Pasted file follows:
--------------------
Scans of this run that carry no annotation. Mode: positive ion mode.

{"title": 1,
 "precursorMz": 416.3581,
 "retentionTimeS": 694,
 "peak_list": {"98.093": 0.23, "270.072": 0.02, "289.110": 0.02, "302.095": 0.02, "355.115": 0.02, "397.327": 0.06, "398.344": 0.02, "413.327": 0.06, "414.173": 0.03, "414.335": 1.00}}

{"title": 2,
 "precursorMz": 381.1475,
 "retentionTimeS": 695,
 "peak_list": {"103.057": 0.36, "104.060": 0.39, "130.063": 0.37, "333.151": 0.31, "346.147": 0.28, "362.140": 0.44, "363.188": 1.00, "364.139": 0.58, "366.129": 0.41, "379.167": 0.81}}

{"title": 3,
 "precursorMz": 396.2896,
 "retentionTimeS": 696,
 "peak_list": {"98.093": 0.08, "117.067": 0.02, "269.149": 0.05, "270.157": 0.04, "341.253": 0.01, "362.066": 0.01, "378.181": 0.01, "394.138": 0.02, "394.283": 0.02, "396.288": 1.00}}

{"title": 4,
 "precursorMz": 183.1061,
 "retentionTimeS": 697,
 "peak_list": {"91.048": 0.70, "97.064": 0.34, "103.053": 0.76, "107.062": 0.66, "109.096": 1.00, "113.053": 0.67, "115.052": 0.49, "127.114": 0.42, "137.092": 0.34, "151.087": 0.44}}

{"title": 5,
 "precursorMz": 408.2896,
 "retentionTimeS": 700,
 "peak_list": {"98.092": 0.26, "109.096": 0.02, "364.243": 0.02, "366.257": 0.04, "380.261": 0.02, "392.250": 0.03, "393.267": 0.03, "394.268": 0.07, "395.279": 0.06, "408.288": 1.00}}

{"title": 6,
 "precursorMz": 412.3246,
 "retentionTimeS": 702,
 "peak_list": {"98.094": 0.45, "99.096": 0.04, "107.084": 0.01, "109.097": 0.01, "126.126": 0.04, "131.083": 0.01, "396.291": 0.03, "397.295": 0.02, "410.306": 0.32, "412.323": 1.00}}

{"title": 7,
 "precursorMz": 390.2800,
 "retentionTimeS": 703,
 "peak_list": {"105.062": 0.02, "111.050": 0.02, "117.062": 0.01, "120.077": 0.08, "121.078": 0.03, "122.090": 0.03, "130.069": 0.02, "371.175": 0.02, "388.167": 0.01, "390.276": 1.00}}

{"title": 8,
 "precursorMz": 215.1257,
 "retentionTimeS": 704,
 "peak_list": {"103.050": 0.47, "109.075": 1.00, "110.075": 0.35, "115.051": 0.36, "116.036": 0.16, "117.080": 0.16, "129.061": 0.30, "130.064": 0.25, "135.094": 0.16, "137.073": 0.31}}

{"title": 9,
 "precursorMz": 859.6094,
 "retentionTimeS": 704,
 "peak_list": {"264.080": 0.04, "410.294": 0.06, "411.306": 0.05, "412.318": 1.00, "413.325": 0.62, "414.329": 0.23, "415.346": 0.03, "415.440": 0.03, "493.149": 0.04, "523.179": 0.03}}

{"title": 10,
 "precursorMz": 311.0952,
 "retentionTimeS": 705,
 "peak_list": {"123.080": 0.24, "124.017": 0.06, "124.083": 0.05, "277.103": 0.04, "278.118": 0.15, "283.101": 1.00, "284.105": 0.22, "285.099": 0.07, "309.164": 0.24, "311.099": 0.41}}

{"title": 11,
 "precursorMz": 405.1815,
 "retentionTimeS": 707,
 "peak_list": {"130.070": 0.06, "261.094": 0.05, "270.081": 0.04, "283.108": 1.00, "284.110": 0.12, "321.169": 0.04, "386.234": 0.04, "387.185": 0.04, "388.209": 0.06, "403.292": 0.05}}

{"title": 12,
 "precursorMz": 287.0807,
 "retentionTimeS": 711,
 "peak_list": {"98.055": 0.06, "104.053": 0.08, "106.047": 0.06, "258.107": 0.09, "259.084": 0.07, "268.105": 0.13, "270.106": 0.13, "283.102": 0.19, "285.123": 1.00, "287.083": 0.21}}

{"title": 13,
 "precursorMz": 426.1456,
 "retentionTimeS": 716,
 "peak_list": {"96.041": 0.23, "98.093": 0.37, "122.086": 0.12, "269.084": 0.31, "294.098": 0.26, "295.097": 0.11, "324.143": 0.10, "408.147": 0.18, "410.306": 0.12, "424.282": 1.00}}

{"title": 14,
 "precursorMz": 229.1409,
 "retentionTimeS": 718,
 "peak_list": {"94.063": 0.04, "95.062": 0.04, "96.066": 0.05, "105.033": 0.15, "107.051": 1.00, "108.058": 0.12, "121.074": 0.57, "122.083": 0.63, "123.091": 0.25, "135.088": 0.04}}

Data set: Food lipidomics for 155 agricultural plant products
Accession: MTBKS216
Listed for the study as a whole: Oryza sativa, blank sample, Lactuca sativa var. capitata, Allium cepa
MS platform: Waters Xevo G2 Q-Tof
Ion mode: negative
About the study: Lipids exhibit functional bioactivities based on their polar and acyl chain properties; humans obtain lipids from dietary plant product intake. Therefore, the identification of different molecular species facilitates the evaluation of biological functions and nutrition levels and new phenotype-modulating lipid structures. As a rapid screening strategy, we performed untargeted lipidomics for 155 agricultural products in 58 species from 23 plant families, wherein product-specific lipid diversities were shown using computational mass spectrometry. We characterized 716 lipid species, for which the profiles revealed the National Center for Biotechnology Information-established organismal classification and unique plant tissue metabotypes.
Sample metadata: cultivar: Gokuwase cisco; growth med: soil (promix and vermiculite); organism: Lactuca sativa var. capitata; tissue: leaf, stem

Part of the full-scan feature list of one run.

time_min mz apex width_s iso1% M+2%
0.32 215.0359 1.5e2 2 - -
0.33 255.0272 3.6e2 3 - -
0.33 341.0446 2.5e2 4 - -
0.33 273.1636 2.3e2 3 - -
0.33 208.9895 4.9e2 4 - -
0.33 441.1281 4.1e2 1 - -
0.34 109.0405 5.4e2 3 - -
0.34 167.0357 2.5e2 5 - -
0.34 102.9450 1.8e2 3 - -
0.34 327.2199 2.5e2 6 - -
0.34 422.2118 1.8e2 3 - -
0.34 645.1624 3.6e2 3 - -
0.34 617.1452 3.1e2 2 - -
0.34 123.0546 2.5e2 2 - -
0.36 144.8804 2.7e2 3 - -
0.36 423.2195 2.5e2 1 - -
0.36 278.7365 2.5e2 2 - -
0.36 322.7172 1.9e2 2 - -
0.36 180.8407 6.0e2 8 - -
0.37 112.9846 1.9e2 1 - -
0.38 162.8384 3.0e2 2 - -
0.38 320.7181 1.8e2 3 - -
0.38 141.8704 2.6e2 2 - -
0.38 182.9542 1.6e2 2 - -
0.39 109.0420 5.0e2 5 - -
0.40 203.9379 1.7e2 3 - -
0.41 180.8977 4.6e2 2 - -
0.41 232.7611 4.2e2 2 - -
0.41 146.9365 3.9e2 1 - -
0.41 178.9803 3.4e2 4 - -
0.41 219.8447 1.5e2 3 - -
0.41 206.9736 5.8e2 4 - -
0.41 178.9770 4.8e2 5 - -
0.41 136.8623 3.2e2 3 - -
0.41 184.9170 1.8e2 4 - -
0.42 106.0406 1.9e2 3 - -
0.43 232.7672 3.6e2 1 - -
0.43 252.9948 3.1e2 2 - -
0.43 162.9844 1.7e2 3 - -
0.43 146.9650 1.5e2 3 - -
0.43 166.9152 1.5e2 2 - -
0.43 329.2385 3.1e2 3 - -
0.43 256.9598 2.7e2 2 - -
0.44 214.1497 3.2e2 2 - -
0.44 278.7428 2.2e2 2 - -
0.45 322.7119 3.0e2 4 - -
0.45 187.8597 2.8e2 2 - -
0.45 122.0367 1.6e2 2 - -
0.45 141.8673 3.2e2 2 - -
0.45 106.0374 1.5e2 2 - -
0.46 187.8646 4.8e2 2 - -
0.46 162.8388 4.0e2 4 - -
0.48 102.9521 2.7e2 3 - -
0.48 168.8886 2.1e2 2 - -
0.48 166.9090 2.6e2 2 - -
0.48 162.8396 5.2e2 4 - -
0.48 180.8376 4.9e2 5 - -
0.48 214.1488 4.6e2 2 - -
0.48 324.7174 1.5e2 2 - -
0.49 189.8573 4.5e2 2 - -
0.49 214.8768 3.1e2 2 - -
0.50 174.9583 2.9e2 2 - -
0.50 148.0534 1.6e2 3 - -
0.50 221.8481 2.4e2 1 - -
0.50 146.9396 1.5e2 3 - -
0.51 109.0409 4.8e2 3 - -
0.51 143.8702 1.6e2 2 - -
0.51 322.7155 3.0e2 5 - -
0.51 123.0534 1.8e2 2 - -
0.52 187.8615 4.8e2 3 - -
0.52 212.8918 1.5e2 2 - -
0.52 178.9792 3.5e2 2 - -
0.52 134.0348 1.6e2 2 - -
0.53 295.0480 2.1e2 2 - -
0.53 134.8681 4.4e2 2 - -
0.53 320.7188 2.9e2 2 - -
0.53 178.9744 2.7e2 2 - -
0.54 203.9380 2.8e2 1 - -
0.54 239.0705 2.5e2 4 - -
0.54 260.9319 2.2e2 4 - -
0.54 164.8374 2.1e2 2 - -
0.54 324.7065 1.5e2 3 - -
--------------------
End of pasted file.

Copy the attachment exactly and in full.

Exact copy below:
Scans of this run that carry no annotation. Mode: positive ion mode.

{"title": 1,
 "precursorMz": 416.3581,
 "retentionTimeS": 694,
 "peak_list": {"98.093": 0.23, "270.072": 0.02, "289.110": 0.02, "302.095": 0.02, "355.115": 0.02, "397.327": 0.06, "398.344": 0.02, "413.327": 0.06, "414.173": 0.03, "414.335": 1.00}}

{"title": 2,
 "precursorMz": 381.1475,
 "retentionTimeS": 695,
 "peak_list": {"103.057": 0.36, "104.060": 0.39, "130.063": 0.37, "333.151": 0.31, "346.147": 0.28, "362.140": 0.44, "363.188": 1.00, "364.139": 0.58, "366.129": 0.41, "379.167": 0.81}}

{"title": 3,
 "precursorMz": 396.2896,
 "retentionTimeS": 696,
 "peak_list": {"98.093": 0.08, "117.067": 0.02, "269.149": 0.05, "270.157": 0.04, "341.253": 0.01, "362.066": 0.01, "378.181": 0.01, "394.138": 0.02, "394.283": 0.02, "396.288": 1.00}}

{"title": 4,
 "precursorMz": 183.1061,
 "retentionTimeS": 697,
 "peak_list": {"91.048": 0.70, "97.064": 0.34, "103.053": 0.76, "107.062": 0.66, "109.096": 1.00, "113.053": 0.67, "115.052": 0.49, "127.114": 0.42, "137.092": 0.34, "151.087": 0.44}}

{"title": 5,
 "precursorMz": 408.2896,
 "retentionTimeS": 700,
 "peak_list": {"98.092": 0.26, "109.096": 0.02, "364.243": 0.02, "366.257": 0.04, "380.261": 0.02, "392.250": 0.03, "393.267": 0.03, "394.268": 0.07, "395.279": 0.06, "408.288": 1.00}}

{"title": 6,
 "precursorMz": 412.3246,
 "retentionTimeS": 702,
 "peak_list": {"98.094": 0.45, "99.096": 0.04, "107.084": 0.01, "109.097": 0.01, "126.126": 0.04, "131.083": 0.01, "396.291": 0.03, "397.295": 0.02, "410.306": 0.32, "412.323": 1.00}}

{"title": 7,
 "precursorMz": 390.2800,
 "retentionTimeS": 703,
 "peak_list": {"105.062": 0.02, "111.050": 0.02, "117.062": 0.01, "120.077": 0.08, "121.078": 0.03, "122.090": 0.03, "130.069": 0.02, "371.175": 0.02, "388.167": 0.01, "390.276": 1.00}}

{"title": 8,
 "precursorMz": 215.1257,
 "retentionTimeS": 704,
 "peak_list": {"103.050": 0.47, "109.075": 1.00, "110.075": 0.35, "115.051": 0.36, "116.036": 0.16, "117.080": 0.16, "129.061": 0.30, "130.064": 0.25, "135.094": 0.16, "137.073": 0.31}}

{"title": 9,
 "precursorMz": 859.6094,
 "retentionTimeS": 704,
 "peak_list": {"264.080": 0.04, "410.294": 0.06, "411.306": 0.05, "412.318": 1.00, "413.325": 0.62, "414.329": 0.23, "415.346": 0.03, "415.440": 0.03, "493.149": 0.04, "523.179": 0.03}}

{"title": 10,
 "precursorMz": 311.0952,
 "retentionTimeS": 705,
 "peak_list": {"123.080": 0.24, "124.017": 0.06, "124.083": 0.05, "277.103": 0.04, "278.118": 0.15, "283.101": 1.00, "284.105": 0.22, "285.099": 0.07, "309.164": 0.24, "311.099": 0.41}}

{"title": 11,
 "precursorMz": 405.1815,
 "retentionTimeS": 707,
 "peak_list": {"130.070": 0.06, "261.094": 0.05, "270.081": 0.04, "283.108": 1.00, "284.110": 0.12, "321.169": 0.04, "386.234": 0.04, "387.185": 0.04, "388.209": 0.06, "403.292": 0.05}}

{"title": 12,
 "precursorMz": 287.0807,
 "retentionTimeS": 711,
 "peak_list": {"98.055": 0.06, "104.053": 0.08, "106.047": 0.06, "258.107": 0.09, "259.084": 0.07, "268.105": 0.13, "270.106": 0.13, "283.102": 0.19, "285.123": 1.00, "287.083": 0.21}}

{"title": 13,
 "precursorMz": 426.1456,
 "retentionTimeS": 716,
 "peak_list": {"96.041": 0.23, "98.093": 0.37, "122.086": 0.12, "269.084": 0.31, "294.098": 0.26, "295.097": 0.11, "324.143": 0.10, "408.147": 0.18, "410.306": 0.12, "424.282": 1.00}}

{"title": 14,
 "precursorMz": 229.1409,
 "retentionTimeS": 718,
 "peak_list": {"94.063": 0.04, "95.062": 0.04, "96.066": 0.05, "105.033": 0.15, "107.051": 1.00, "108.058": 0.12, "121.074": 0.57, "122.083": 0.63, "123.091": 0.25, "135.088": 0.04}}

Data set: Food lipidomics for 155 agricultural plant products
Accession: MTBKS216
Listed for the study as a whole: Oryza sativa, blank sample, Lactuca sativa var. capitata, Allium cepa
MS platform: Waters Xevo G2 Q-Tof
Ion mode: negative
About the study: Lipids exhibit functional bioactivities based on their polar and acyl chain properties; humans obtain lipids from dietary plant product intake. Therefore, the identification of different molecular species facilitates the evaluation of biological functions and nutrition levels and new phenotype-modulating lipid structures. As a rapid screening strategy, we performed untargeted lipidomics for 155 agricultural products in 58 species from 23 plant families, wherein product-specific lipid diversities were shown using computational mass spectrometry. We characterized 716 lipid species, for which the profiles revealed the National Center for Biotechnology Information-established organismal classification and unique plant tissue metabotypes.
Sample metadata: cultivar: Gokuwase cisco; growth med: soil (promix and vermiculite); organism: Lactuca sativa var. capitata; tissue: leaf, stem

Part of the full-scan feature list of one run.

time_min mz apex width_s iso1% M+2%
0.32 215.0359 1.5e2 2 - -
0.33 255.0272 3.6e2 3 - -
0.33 341.0446 2.5e2 4 - -
0.33 273.1636 2.3e2 3 - -
0.33 208.9895 4.9e2 4 - -
0.33 441.1281 4.1e2 1 - -
0.34 109.0405 5.4e2 3 - -
0.34 167.0357 2.5e2 5 - -
0.34 102.9450 1.8e2 3 - -
0.34 327.2199 2.5e2 6 - -
0.34 422.2118 1.8e2 3 - -
0.34 645.1624 3.6e2 3 - -
0.34 617.1452 3.1e2 2 - -
0.34 123.0546 2.5e2 2 - -
0.36 144.8804 2.7e2 3 - -
0.36 423.2195 2.5e2 1 - -
0.36 278.7365 2.5e2 2 - -
0.36 322.7172 1.9e2 2 - -
0.36 180.8407 6.0e2 8 - -
0.37 112.9846 1.9e2 1 - -
0.38 162.8384 3.0e2 2 - -
0.38 320.7181 1.8e2 3 - -
0.38 141.8704 2.6e2 2 - -
0.38 182.9542 1.6e2 2 - -
0.39 109.0420 5.0e2 5 - -
0.40 203.9379 1.7e2 3 - -
0.41 180.8977 4.6e2 2 - -
0.41 232.7611 4.2e2 2 - -
0.41 146.9365 3.9e2 1 - -
0.41 178.9803 3.4e2 4 - -
0.41 219.8447 1.5e2 3 - -
0.41 206.9736 5.8e2 4 - -
0.41 178.9770 4.8e2 5 - -
0.41 136.8623 3.2e2 3 - -
0.41 184.9170 1.8e2 4 - -
0.42 106.0406 1.9e2 3 - -
0.43 232.7672 3.6e2 1 - -
0.43 252.9948 3.1e2 2 - -
0.43 162.9844 1.7e2 3 - -
0.43 146.9650 1.5e2 3 - -
0.43 166.9152 1.5e2 2 - -
0.43 329.2385 3.1e2 3 - -
0.43 256.9598 2.7e2 2 - -
0.44 214.1497 3.2e2 2 - -
0.44 278.7428 2.2e2 2 - -
0.45 322.7119 3.0e2 4 - -
0.45 187.8597 2.8e2 2 - -
0.45 122.0367 1.6e2 2 - -
0.45 141.8673 3.2e2 2 - -
0.45 106.0374 1.5e2 2 - -
0.46 187.8646 4.8e2 2 - -
0.46 162.8388 4.0e2 4 - -
0.48 102.9521 2.7e2 3 - -
0.48 168.8886 2.1e2 2 - -
0.48 166.9090 2.6e2 2 - -
0.48 162.8396 5.2e2 4 - -
0.48 180.8376 4.9e2 5 - -
0.48 214.1488 4.6e2 2 - -
0.48 324.7174 1.5e2 2 - -
0.49 189.8573 4.5e2 2 - -
0.49 214.8768 3.1e2 2 - -
0.50 174.9583 2.9e2 2 - -
0.50 148.0534 1.6e2 3 - -
0.50 221.8481 2.4e2 1 - -
0.50 146.9396 1.5e2 3 - -
0.51 109.0409 4.8e2 3 - -
0.51 143.8702 1.6e2 2 - -
0.51 322.7155 3.0e2 5 - -
0.51 123.0534 1.8e2 2 - -
0.52 187.8615 4.8e2 3 - -
0.52 212.8918 1.5e2 2 - -
0.52 178.9792 3.5e2 2 - -
0.52 134.0348 1.6e2 2 - -
0.53 295.0480 2.1e2 2 - -
0.53 134.8681 4.4e2 2 - -
0.53 320.7188 2.9e2 2 - -
0.53 178.9744 2.7e2 2 - -
0.54 203.9380 2.8e2 1 - -
0.54 239.0705 2.5e2 4 - -
0.54 260.9319 2.2e2 4 - -
0.54 164.8374 2.1e2 2 - -
0.54 324.7065 1.5e2 3 - -